DES MOINES, IOWA–At Senator John Edwards’s campaign headquarters in downtown Des Moines Saturday morning, the candidate made a brief stop to rev up his supporters before heading off to Dubuque and Waterloo via Maquoketa. One thing I do like about the Iowa caucuses is that they sure do make candidates crawl all over flyover country. There were easily more cameramen and reporters than the supporters sporting “John Edwards Believes in YOU” t-shirts at his crowded storefront office. Awaiting the candidate, volunteers chanted “It’s our time now,” and jockeyed with each other to capture pictures of George Stephanopoulos. I chatted with women from Arizona and Missouri who are convinced that Edwards is electable because “he’s from the south and has cross-over appeal.” Veteran volunteers and caucus-goers sound like pundits. The typical man on the street in Des Moines talks in ready sound bites. A local at Edwards’s headquarters, spotting reporters in the vicinity, spontaneously announced, “the beauty of the Iowa caucuses is that candidates get real questions from real people.”
Staff shared Edwards’s final TV spot with the waiting crowd–with background music alone, lots of positive-sounding words, like vision and hope, appeared over attractive pictures of the senator. In his very brief remarks, Edwards cited FDR and JFK as the kind of presidents who “believed in what is possible.” Apparently, Edwards can’t think of a Democratic example of such vision on the part of anyone who’s held office since he was in the third grade.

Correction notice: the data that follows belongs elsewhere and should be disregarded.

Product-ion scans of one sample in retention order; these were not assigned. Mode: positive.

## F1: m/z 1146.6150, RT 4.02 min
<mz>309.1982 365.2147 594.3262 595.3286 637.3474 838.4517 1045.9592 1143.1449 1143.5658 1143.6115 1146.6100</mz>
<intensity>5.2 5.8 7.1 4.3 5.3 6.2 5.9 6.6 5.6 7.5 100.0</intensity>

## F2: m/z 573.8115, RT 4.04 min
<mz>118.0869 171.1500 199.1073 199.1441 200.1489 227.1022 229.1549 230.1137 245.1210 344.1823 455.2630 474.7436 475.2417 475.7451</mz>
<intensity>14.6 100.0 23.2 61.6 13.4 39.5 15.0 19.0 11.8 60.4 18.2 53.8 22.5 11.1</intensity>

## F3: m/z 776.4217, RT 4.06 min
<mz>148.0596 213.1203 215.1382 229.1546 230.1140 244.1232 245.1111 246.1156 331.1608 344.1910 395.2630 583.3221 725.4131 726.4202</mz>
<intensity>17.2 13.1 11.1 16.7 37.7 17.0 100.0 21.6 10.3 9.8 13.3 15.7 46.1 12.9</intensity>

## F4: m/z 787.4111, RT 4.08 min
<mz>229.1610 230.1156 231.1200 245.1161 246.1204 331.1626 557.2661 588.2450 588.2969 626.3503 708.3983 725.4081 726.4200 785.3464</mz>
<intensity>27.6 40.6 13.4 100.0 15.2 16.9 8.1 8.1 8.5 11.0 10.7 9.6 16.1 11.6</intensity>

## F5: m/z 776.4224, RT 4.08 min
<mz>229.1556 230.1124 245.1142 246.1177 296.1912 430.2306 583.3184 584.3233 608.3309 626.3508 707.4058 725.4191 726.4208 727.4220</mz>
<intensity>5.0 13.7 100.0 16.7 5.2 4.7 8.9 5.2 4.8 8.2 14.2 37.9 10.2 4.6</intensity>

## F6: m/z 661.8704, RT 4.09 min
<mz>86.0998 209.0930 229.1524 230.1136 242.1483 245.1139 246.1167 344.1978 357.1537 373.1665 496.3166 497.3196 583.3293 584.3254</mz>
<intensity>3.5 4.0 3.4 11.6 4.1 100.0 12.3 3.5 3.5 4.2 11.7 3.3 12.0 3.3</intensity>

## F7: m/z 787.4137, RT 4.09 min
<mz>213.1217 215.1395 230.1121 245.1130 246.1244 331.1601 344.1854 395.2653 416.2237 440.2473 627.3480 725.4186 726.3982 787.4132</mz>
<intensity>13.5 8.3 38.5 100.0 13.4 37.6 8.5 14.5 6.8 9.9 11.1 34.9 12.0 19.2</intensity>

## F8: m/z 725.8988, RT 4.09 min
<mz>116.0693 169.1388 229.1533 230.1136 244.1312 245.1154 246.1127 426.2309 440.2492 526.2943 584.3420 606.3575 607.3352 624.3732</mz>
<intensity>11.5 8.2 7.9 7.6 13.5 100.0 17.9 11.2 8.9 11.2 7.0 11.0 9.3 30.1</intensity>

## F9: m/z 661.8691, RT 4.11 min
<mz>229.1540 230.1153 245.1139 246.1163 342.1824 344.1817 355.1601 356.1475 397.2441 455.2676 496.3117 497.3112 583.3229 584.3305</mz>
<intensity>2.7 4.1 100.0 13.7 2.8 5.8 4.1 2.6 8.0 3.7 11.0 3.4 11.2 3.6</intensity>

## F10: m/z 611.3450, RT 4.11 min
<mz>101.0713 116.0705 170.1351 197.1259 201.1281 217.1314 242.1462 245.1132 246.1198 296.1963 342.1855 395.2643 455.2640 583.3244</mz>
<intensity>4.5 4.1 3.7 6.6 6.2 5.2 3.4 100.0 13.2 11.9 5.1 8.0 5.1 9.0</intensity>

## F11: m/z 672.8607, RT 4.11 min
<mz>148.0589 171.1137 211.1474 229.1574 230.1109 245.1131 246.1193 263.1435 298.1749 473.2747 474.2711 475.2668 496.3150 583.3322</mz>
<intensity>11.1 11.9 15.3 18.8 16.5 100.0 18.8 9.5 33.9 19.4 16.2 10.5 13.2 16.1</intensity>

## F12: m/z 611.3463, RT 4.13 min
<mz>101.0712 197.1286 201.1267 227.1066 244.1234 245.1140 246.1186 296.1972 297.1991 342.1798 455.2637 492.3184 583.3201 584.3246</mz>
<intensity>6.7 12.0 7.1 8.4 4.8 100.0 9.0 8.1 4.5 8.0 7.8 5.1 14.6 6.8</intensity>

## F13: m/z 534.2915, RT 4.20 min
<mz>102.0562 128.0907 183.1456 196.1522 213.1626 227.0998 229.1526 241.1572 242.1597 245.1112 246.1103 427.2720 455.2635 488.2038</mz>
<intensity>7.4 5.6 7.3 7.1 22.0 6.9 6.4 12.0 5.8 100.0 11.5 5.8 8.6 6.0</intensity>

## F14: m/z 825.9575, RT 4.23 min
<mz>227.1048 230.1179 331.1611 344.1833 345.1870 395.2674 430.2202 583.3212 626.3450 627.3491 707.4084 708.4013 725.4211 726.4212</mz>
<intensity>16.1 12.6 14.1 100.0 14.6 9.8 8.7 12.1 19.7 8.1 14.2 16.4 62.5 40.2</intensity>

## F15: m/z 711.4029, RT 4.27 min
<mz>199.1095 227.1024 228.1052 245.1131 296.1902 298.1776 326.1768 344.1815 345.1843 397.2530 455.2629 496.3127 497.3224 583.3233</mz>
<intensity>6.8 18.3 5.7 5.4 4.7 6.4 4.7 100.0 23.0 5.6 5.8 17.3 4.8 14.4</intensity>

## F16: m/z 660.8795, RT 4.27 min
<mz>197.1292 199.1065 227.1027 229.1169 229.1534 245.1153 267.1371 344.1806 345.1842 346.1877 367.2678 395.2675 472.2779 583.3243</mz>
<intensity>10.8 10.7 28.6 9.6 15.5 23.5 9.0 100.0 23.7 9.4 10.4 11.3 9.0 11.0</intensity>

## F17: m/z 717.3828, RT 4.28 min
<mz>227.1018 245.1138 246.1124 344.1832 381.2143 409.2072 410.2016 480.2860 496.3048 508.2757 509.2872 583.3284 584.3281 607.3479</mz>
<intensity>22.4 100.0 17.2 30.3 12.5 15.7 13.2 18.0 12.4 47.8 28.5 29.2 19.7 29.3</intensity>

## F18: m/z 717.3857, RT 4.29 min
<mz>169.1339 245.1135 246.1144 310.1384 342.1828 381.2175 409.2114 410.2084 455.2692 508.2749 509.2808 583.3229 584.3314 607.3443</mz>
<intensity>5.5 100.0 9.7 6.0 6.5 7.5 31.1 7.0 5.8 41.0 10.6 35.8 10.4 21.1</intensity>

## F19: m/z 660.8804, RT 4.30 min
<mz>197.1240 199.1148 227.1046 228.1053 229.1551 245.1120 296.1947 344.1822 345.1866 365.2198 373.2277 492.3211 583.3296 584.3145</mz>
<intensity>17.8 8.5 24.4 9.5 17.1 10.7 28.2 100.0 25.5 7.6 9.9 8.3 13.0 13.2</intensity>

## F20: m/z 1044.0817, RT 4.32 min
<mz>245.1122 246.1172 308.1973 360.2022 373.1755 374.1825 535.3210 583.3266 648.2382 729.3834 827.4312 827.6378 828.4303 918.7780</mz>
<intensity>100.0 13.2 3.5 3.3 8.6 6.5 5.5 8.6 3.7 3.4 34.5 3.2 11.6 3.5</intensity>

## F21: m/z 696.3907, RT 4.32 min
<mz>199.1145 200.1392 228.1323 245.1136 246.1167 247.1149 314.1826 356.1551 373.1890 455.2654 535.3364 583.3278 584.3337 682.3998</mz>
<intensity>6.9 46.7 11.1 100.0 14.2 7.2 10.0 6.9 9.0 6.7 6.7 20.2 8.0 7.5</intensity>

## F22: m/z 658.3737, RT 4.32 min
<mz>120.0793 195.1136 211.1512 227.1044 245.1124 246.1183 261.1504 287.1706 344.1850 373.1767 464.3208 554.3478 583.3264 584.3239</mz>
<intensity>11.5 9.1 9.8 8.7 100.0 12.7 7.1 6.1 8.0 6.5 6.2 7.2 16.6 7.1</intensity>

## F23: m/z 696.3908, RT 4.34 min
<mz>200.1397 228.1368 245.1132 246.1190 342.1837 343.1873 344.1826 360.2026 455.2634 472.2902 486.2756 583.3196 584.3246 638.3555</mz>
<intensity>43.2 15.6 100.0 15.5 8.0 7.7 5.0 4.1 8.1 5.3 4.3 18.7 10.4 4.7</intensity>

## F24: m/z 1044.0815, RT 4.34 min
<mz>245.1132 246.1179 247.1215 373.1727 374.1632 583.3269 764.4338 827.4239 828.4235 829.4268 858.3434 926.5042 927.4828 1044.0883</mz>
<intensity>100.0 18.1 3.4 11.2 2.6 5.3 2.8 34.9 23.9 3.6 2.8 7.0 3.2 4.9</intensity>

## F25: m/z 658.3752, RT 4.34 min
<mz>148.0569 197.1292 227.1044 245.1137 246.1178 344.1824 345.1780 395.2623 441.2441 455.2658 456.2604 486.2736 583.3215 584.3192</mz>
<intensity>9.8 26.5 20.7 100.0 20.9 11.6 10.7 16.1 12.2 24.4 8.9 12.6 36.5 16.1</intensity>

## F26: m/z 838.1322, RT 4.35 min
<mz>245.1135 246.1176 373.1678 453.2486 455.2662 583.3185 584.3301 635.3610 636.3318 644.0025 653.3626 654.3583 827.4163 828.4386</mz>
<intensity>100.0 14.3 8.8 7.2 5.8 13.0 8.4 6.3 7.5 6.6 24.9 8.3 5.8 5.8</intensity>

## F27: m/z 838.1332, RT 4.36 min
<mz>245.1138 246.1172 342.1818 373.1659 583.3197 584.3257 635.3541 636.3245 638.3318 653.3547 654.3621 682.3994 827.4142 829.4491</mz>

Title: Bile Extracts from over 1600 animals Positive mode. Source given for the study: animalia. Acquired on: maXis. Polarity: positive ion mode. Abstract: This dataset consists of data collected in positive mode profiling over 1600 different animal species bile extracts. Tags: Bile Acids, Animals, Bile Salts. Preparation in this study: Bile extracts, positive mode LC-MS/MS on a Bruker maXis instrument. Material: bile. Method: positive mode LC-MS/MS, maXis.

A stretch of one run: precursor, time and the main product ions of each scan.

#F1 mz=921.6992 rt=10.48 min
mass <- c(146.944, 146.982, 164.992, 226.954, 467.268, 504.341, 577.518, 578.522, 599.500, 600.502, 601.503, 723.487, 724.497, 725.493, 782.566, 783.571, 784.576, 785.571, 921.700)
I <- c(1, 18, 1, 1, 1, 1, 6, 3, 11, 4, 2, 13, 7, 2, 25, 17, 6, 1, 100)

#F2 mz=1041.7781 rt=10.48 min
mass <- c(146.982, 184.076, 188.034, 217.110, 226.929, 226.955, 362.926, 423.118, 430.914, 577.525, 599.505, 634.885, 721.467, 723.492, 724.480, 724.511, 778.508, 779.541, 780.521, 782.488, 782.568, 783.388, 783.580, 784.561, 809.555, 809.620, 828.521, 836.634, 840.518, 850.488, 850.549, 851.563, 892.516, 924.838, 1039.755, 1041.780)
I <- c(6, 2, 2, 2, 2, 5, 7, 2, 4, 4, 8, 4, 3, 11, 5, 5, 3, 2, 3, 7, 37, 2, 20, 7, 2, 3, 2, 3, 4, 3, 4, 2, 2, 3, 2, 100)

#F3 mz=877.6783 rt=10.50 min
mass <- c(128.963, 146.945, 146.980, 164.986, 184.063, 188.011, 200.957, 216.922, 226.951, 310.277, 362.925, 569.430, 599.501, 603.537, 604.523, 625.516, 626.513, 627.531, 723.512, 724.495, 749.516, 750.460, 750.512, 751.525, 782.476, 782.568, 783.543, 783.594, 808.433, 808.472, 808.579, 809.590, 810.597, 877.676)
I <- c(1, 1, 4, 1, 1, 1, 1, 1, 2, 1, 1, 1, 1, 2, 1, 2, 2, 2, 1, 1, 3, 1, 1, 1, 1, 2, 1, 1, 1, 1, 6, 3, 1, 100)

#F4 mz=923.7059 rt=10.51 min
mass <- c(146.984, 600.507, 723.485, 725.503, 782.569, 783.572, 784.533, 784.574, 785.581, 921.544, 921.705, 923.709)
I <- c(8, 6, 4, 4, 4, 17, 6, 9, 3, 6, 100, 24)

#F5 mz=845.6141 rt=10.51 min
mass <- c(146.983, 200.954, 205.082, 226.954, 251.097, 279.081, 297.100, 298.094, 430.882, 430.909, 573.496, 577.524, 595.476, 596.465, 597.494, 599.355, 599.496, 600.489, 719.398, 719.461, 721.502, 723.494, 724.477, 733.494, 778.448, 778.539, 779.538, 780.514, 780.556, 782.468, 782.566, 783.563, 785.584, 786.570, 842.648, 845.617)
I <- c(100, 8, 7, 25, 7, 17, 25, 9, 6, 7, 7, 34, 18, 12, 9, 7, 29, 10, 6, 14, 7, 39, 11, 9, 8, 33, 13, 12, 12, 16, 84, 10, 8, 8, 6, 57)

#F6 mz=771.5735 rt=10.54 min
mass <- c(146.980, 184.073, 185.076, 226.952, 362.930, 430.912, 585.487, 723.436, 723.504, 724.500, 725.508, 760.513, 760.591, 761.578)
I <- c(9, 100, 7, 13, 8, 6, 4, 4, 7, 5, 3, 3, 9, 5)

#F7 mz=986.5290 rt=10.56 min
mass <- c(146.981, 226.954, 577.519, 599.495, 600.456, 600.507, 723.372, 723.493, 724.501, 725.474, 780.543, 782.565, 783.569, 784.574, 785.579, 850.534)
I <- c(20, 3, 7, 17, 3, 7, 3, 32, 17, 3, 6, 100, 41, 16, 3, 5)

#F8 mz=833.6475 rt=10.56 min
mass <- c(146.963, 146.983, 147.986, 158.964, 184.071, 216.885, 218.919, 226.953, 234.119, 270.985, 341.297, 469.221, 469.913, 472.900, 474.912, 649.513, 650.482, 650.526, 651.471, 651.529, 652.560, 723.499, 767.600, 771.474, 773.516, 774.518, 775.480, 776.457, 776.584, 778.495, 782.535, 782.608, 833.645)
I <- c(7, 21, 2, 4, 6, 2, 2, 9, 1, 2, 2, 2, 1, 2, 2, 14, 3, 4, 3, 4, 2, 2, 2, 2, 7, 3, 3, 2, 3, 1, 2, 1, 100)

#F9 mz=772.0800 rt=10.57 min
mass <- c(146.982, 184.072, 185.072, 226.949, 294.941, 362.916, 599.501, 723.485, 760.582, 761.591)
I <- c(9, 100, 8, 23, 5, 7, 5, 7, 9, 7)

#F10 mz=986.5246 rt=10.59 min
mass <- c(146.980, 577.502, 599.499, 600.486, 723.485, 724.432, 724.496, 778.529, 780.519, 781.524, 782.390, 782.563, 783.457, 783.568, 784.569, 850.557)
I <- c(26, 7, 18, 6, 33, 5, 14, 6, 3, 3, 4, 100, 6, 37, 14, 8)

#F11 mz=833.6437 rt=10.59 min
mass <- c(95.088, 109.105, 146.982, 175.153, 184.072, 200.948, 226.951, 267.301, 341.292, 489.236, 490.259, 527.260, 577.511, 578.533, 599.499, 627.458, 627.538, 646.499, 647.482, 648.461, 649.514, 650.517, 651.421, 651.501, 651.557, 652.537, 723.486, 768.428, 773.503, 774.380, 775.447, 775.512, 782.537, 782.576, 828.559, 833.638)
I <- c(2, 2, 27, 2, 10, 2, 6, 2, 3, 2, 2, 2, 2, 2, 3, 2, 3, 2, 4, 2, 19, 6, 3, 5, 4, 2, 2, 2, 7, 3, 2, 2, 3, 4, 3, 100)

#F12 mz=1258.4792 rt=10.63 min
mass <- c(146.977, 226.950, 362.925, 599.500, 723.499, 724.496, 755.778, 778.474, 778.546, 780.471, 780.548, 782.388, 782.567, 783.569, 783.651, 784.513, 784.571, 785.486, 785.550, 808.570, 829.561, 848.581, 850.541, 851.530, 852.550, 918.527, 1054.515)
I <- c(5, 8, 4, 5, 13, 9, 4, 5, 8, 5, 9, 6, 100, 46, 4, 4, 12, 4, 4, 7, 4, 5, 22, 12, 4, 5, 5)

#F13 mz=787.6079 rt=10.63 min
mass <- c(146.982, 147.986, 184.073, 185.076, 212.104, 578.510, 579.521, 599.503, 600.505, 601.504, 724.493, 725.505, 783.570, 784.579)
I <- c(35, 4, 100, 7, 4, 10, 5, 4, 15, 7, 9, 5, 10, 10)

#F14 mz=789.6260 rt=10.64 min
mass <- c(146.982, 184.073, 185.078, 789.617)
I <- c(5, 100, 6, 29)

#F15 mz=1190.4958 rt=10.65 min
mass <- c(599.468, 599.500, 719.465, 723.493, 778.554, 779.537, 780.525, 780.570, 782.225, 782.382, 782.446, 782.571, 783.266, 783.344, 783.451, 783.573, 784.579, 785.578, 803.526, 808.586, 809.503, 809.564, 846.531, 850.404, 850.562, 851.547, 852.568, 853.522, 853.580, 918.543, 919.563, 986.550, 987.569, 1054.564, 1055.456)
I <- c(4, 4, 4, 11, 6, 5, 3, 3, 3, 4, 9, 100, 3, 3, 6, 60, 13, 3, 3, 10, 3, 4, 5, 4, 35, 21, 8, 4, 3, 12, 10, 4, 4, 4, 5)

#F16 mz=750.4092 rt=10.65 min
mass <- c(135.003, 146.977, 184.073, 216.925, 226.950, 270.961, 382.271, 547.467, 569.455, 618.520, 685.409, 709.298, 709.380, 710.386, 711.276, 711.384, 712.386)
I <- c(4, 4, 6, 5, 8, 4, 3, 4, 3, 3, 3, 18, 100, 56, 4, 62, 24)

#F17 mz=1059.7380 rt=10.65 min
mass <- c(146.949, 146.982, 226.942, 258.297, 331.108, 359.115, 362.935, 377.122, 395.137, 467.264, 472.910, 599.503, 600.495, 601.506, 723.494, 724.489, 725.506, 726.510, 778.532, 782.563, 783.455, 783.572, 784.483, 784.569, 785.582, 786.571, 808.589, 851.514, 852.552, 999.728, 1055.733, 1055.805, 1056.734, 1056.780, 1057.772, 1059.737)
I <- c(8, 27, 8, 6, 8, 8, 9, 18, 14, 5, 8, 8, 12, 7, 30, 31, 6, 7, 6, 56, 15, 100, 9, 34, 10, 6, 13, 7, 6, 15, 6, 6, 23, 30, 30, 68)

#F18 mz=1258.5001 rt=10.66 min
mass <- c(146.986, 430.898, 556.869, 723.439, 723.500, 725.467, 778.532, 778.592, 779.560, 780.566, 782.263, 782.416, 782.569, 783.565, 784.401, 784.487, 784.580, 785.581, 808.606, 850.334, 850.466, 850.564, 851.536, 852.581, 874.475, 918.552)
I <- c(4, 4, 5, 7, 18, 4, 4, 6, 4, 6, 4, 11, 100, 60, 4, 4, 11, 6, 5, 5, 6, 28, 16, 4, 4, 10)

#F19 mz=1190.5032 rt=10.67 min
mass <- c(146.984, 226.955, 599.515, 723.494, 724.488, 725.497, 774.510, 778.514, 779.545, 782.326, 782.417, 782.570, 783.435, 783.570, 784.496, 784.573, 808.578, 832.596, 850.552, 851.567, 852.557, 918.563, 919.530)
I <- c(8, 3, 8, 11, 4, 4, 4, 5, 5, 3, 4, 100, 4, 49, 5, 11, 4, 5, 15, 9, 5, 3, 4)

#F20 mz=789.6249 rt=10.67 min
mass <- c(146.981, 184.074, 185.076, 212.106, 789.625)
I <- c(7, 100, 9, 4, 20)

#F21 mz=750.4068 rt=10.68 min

“He’d make a good running mate for someone wouldn’t he?” an Australian journalist (there are 125 foreign journalists traveling the state in their own bus for the caucuses) asked me as we watched Edwards and his two little towheads waving from the bus as it headed off.
What might happen? The end of Dick Gephardt’s 30-year political career. A Howard Dean win, however narrow, that his campaign will spin as a sign of his resiliency. A strong-enough finish by John Kerry to boost him in New Hampshire–at Clark’s expense.
Iowa has such a lousy record of picking winners that this year’s caucuses might not be all that consequential. In 1992, Bill Clinton got about three percent of the vote and came in fourth–after Tom Harkin and “uncommitted.” Dukakis was third in 1988. The winner of the money primary, i.e. the most money at the start of the election year, is far likelier to win a nomination than Iowa’s choice.